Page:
IT HAS been the subject of much debate and discussion for the two and half years that Richardt Strauss playing for Ireland was a possibility, but his eligibility is fast becoming a reality.
The Leinster hooker may have grown up dreaming of wearing green of a different hue, but professional reality saw him up sticks at the age of 23 and move from Bloemfontein to Wicklow and throw his lot in with Ireland.
He is due to qualify on the grounds of residency in October and has trained with Declan Kidney's squad over the past number of weeks.
Modern international rugby is full of examples of players who have done the same -- indeed the England team that narrowly lost to Wales on Saturday included five players who were not born there. It is a modern phenomenon that grates with many, but for the player it is about reaching the highest level.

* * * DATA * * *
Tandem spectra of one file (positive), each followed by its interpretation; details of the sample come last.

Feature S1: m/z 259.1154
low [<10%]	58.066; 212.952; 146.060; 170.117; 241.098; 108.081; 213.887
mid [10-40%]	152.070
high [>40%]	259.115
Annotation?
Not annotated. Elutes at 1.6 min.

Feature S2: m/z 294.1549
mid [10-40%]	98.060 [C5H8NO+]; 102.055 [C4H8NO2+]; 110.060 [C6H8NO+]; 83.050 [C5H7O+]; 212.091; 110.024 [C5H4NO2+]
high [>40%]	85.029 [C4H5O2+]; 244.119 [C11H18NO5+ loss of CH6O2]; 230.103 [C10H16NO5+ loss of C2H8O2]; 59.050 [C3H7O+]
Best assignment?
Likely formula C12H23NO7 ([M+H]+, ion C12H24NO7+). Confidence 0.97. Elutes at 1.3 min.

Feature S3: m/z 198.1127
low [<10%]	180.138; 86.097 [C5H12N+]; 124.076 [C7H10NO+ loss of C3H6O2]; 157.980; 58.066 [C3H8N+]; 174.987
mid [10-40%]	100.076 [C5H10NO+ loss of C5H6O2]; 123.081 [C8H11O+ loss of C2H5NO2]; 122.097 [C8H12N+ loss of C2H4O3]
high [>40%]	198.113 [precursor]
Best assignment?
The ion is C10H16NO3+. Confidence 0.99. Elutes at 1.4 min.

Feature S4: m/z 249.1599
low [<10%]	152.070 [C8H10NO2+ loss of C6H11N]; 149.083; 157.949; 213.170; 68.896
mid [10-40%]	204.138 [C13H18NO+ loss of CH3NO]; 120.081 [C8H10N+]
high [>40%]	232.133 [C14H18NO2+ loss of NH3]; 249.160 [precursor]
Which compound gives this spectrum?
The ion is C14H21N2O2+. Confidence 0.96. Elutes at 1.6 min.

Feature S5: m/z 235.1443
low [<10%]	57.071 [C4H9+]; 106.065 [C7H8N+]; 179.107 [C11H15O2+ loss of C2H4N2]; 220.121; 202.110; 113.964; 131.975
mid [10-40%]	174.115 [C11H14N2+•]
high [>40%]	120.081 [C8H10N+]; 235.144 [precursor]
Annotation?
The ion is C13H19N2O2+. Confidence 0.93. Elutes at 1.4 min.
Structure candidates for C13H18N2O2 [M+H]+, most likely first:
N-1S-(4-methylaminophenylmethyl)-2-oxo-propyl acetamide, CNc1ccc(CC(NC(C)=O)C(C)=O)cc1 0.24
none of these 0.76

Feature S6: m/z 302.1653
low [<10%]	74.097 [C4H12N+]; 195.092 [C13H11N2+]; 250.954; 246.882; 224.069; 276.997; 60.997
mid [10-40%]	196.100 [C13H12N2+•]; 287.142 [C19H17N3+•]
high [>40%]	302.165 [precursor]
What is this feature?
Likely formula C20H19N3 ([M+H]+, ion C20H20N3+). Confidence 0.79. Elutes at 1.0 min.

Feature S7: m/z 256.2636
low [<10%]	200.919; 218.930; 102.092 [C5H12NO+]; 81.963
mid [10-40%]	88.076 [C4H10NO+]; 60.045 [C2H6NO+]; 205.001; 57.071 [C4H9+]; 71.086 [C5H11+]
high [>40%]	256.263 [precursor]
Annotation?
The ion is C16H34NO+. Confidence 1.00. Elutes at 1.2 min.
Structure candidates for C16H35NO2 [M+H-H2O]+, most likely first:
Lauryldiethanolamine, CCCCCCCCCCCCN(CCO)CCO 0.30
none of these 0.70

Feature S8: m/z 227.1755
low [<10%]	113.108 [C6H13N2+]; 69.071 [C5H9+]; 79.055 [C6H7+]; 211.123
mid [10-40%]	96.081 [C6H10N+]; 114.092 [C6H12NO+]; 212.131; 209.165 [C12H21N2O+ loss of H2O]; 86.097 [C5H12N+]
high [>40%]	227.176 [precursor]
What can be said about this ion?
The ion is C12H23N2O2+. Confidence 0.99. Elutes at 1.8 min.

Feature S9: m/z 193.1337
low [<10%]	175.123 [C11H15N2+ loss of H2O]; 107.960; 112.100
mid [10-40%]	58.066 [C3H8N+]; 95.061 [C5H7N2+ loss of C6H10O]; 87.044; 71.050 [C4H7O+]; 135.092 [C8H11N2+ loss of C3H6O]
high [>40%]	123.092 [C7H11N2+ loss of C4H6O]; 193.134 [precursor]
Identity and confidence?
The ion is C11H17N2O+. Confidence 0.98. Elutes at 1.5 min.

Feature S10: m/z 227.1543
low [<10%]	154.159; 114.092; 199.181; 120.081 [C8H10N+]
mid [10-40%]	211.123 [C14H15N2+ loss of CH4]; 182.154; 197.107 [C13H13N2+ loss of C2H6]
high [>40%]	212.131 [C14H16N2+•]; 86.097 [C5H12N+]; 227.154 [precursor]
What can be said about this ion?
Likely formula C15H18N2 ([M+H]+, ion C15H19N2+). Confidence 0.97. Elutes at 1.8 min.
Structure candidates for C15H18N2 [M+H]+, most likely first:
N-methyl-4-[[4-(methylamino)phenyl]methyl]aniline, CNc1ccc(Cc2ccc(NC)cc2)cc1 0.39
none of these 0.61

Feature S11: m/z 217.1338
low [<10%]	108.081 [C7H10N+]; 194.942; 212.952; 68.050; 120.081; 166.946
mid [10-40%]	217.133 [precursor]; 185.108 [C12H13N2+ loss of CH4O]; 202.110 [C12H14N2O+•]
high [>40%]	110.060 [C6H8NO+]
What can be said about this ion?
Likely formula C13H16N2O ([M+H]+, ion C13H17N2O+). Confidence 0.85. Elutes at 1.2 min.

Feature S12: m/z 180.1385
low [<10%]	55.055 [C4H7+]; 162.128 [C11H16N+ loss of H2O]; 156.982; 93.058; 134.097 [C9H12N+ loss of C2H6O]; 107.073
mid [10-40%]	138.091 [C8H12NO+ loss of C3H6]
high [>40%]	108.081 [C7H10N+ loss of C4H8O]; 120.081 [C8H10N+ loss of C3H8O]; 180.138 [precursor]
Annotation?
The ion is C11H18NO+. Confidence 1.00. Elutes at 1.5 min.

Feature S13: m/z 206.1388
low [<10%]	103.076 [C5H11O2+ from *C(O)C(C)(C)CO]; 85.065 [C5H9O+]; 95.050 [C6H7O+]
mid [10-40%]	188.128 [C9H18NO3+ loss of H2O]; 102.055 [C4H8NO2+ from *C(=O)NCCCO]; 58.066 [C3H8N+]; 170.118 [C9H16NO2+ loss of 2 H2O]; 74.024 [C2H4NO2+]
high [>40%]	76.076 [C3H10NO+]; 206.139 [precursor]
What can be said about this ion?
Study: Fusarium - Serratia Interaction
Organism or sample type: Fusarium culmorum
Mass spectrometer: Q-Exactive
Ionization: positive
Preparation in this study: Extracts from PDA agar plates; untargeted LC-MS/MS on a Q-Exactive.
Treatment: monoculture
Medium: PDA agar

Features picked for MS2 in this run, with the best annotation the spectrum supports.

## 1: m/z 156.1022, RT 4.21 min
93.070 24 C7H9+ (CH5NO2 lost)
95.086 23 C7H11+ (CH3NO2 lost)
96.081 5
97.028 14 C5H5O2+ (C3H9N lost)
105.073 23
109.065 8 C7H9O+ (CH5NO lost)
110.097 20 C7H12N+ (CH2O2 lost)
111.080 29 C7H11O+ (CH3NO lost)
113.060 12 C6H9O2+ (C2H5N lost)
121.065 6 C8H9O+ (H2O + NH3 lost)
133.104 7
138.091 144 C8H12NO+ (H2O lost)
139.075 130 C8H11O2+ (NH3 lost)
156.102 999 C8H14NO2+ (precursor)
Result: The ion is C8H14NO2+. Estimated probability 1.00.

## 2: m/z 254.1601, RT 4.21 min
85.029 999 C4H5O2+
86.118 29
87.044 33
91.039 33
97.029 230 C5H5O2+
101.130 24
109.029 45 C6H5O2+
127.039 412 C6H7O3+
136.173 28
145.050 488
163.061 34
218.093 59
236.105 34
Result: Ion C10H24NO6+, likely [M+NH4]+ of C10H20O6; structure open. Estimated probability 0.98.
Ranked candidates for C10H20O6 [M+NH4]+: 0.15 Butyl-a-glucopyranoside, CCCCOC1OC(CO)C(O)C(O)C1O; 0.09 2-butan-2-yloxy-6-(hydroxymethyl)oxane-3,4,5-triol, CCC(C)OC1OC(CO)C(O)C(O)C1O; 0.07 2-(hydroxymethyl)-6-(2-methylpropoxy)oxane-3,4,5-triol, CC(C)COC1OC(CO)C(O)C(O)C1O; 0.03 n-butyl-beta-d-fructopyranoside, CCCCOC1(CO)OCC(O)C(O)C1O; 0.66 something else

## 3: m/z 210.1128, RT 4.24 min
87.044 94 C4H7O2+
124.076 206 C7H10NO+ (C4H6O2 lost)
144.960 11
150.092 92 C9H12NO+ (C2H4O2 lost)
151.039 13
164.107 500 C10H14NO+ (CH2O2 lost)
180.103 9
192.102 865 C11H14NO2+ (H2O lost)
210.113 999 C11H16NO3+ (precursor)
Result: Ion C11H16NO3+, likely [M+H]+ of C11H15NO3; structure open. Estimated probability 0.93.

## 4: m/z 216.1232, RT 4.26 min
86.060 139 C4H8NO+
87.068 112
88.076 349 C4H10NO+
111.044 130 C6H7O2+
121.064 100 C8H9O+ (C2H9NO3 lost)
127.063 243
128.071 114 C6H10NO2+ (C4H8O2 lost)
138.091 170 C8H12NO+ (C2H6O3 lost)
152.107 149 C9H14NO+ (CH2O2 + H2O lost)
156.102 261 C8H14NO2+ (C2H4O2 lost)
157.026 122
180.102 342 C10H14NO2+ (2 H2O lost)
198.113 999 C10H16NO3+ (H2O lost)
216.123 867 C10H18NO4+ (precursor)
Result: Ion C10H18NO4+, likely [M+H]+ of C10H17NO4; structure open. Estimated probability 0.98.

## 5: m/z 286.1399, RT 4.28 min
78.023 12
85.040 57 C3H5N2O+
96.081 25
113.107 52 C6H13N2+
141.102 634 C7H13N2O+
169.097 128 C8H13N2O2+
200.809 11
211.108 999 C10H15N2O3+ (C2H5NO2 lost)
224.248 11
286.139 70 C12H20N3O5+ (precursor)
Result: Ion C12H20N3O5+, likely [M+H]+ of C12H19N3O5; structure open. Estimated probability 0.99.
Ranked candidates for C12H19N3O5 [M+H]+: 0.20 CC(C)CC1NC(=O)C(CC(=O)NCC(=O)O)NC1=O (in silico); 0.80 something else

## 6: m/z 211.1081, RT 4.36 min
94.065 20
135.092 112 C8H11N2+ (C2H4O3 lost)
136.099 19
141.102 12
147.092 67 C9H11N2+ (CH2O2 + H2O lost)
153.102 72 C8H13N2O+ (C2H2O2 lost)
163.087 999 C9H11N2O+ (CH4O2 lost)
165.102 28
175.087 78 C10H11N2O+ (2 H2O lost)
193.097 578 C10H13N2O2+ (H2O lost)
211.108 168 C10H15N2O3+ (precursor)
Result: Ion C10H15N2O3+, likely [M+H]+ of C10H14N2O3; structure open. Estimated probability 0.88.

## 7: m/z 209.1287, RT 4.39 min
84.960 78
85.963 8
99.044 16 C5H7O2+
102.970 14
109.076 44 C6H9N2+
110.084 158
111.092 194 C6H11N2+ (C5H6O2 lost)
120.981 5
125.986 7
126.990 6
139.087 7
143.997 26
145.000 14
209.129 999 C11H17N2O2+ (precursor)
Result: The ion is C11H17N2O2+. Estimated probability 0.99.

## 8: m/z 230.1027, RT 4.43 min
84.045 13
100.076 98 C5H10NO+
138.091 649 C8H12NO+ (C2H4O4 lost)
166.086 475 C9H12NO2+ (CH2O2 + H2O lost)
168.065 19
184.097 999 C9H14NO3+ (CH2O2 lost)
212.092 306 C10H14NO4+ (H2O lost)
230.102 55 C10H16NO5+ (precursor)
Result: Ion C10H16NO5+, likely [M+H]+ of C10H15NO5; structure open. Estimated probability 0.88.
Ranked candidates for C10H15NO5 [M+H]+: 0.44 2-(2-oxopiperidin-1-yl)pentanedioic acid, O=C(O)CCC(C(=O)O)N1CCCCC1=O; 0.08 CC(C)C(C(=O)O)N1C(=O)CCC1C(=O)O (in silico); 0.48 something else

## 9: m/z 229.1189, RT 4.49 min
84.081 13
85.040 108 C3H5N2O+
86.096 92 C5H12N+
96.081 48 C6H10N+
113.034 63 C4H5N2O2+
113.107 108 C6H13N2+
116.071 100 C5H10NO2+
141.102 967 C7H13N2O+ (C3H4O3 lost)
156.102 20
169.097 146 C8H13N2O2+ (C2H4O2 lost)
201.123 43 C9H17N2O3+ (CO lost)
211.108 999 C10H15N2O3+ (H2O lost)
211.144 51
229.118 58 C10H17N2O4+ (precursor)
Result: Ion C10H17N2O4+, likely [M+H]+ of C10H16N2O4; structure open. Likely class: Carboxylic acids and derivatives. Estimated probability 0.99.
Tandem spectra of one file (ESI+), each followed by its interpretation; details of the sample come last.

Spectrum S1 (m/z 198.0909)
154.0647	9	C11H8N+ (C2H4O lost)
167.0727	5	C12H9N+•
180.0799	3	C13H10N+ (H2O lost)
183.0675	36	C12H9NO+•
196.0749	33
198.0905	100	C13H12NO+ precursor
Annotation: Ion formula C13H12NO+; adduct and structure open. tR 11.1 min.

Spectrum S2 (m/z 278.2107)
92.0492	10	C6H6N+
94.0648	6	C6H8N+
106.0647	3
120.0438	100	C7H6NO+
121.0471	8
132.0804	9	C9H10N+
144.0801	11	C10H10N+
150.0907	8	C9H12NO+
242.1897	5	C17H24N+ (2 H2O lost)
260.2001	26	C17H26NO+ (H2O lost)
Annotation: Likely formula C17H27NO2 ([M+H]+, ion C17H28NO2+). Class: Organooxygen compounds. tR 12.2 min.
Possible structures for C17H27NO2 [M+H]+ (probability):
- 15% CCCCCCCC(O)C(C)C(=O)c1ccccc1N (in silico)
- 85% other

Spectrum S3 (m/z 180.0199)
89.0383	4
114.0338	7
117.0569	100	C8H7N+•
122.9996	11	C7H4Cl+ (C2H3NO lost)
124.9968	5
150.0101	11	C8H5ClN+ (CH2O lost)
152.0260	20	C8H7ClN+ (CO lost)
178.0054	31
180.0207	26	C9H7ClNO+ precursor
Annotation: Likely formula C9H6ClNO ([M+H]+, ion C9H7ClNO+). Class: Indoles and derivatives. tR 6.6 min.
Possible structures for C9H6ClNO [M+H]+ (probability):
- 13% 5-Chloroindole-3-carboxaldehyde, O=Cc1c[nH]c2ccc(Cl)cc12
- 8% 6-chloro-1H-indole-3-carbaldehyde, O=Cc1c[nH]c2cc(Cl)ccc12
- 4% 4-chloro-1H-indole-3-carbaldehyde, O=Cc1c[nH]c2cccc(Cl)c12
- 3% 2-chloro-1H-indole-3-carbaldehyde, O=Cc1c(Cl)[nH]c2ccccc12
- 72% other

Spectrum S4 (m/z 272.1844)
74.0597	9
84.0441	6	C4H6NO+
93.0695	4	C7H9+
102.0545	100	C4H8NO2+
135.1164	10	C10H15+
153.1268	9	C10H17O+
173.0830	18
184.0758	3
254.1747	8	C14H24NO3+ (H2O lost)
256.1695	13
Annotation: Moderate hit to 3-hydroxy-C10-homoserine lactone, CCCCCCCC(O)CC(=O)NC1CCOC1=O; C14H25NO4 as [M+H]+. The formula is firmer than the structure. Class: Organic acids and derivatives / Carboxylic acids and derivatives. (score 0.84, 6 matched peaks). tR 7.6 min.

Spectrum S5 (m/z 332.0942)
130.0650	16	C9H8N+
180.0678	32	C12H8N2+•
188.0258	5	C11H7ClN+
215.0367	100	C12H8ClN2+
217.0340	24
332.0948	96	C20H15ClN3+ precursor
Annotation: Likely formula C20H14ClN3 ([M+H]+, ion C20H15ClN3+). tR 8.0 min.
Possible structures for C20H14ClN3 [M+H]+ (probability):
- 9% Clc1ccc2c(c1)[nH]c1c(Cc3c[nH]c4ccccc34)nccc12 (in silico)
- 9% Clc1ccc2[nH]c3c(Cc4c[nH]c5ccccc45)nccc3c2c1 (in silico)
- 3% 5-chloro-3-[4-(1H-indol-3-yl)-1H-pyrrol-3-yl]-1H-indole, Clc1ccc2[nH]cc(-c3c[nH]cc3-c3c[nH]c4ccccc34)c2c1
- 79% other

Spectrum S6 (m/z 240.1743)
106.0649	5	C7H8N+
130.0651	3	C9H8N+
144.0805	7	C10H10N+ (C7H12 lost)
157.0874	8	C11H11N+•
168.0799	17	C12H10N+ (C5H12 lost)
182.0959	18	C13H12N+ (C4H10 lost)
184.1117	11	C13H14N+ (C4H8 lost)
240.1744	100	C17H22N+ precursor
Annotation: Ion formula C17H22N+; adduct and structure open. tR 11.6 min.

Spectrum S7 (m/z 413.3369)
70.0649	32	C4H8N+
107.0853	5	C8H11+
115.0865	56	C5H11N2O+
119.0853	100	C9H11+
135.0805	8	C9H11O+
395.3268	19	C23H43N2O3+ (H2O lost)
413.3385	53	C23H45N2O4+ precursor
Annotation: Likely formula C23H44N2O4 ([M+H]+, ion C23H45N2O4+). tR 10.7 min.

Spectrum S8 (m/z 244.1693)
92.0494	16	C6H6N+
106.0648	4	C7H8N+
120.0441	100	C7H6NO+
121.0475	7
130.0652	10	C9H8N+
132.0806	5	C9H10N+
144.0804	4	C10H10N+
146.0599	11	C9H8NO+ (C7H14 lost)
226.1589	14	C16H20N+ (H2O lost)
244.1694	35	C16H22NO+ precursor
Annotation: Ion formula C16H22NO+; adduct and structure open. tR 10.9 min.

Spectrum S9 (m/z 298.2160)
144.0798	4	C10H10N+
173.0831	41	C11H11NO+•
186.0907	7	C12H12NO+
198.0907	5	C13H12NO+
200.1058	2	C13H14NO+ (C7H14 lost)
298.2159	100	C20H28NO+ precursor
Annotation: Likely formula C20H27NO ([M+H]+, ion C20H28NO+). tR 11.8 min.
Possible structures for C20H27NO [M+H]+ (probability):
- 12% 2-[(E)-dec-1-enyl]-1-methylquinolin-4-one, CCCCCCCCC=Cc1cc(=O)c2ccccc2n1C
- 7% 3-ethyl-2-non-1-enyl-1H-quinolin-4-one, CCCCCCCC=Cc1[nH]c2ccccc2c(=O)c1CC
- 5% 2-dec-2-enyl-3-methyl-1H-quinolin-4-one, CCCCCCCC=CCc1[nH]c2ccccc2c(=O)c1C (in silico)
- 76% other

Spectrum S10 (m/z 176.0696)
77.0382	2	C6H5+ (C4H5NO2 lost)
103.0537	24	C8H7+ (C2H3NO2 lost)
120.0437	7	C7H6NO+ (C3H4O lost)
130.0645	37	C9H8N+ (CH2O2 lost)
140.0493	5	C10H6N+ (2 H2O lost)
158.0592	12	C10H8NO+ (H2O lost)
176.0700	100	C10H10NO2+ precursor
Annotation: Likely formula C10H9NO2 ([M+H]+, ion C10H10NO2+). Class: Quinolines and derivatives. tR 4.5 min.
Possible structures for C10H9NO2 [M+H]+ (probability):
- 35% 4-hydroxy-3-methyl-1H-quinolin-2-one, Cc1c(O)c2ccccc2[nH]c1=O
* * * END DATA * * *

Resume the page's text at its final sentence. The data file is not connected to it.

According to Strauss, he feels at home in Ireland and playing international rugby was part of the reason he came over.
"Training with Ireland was a good experience," he said. "But at the moment we are only concentrating on what is going on in the Leinster camp. It was just a quick jump in for the scrums and that, but it was good.
"Obviously I am open to the idea of playing for Ireland. It would be great to do that. I have said before, that at that stage of my career before coming to Leinster I felt I was stagnating.
"The opportunity to play international rugby was a big, big factor in coming here.
"The lads here have made me feel really comfortable from the first day. It is hard to get used to the way the Irish people do things, their habits and that sort of thing. It is much different to how it is in South Africa.
"But I can walk in here every morning with a smile on my face, be really comfortable with everyone and have a chat with anyone. I feel at home."
Strauss believes he has improved as a player since coming here and the emphasis on the scrum and line-out has been key to him enhancing his game.
"The big thing is the set-piece. They concentrate on it a lot more here than they do back home in South Africa," he said.
"The type of coaching we get in certain aspects of your game is unbelievable. Look at the work that Greg Feek has done with the scrum, my line-out throwing with Jono (Gibbes). The work we do is unbelievable and it is not the same emphasis in South Africa."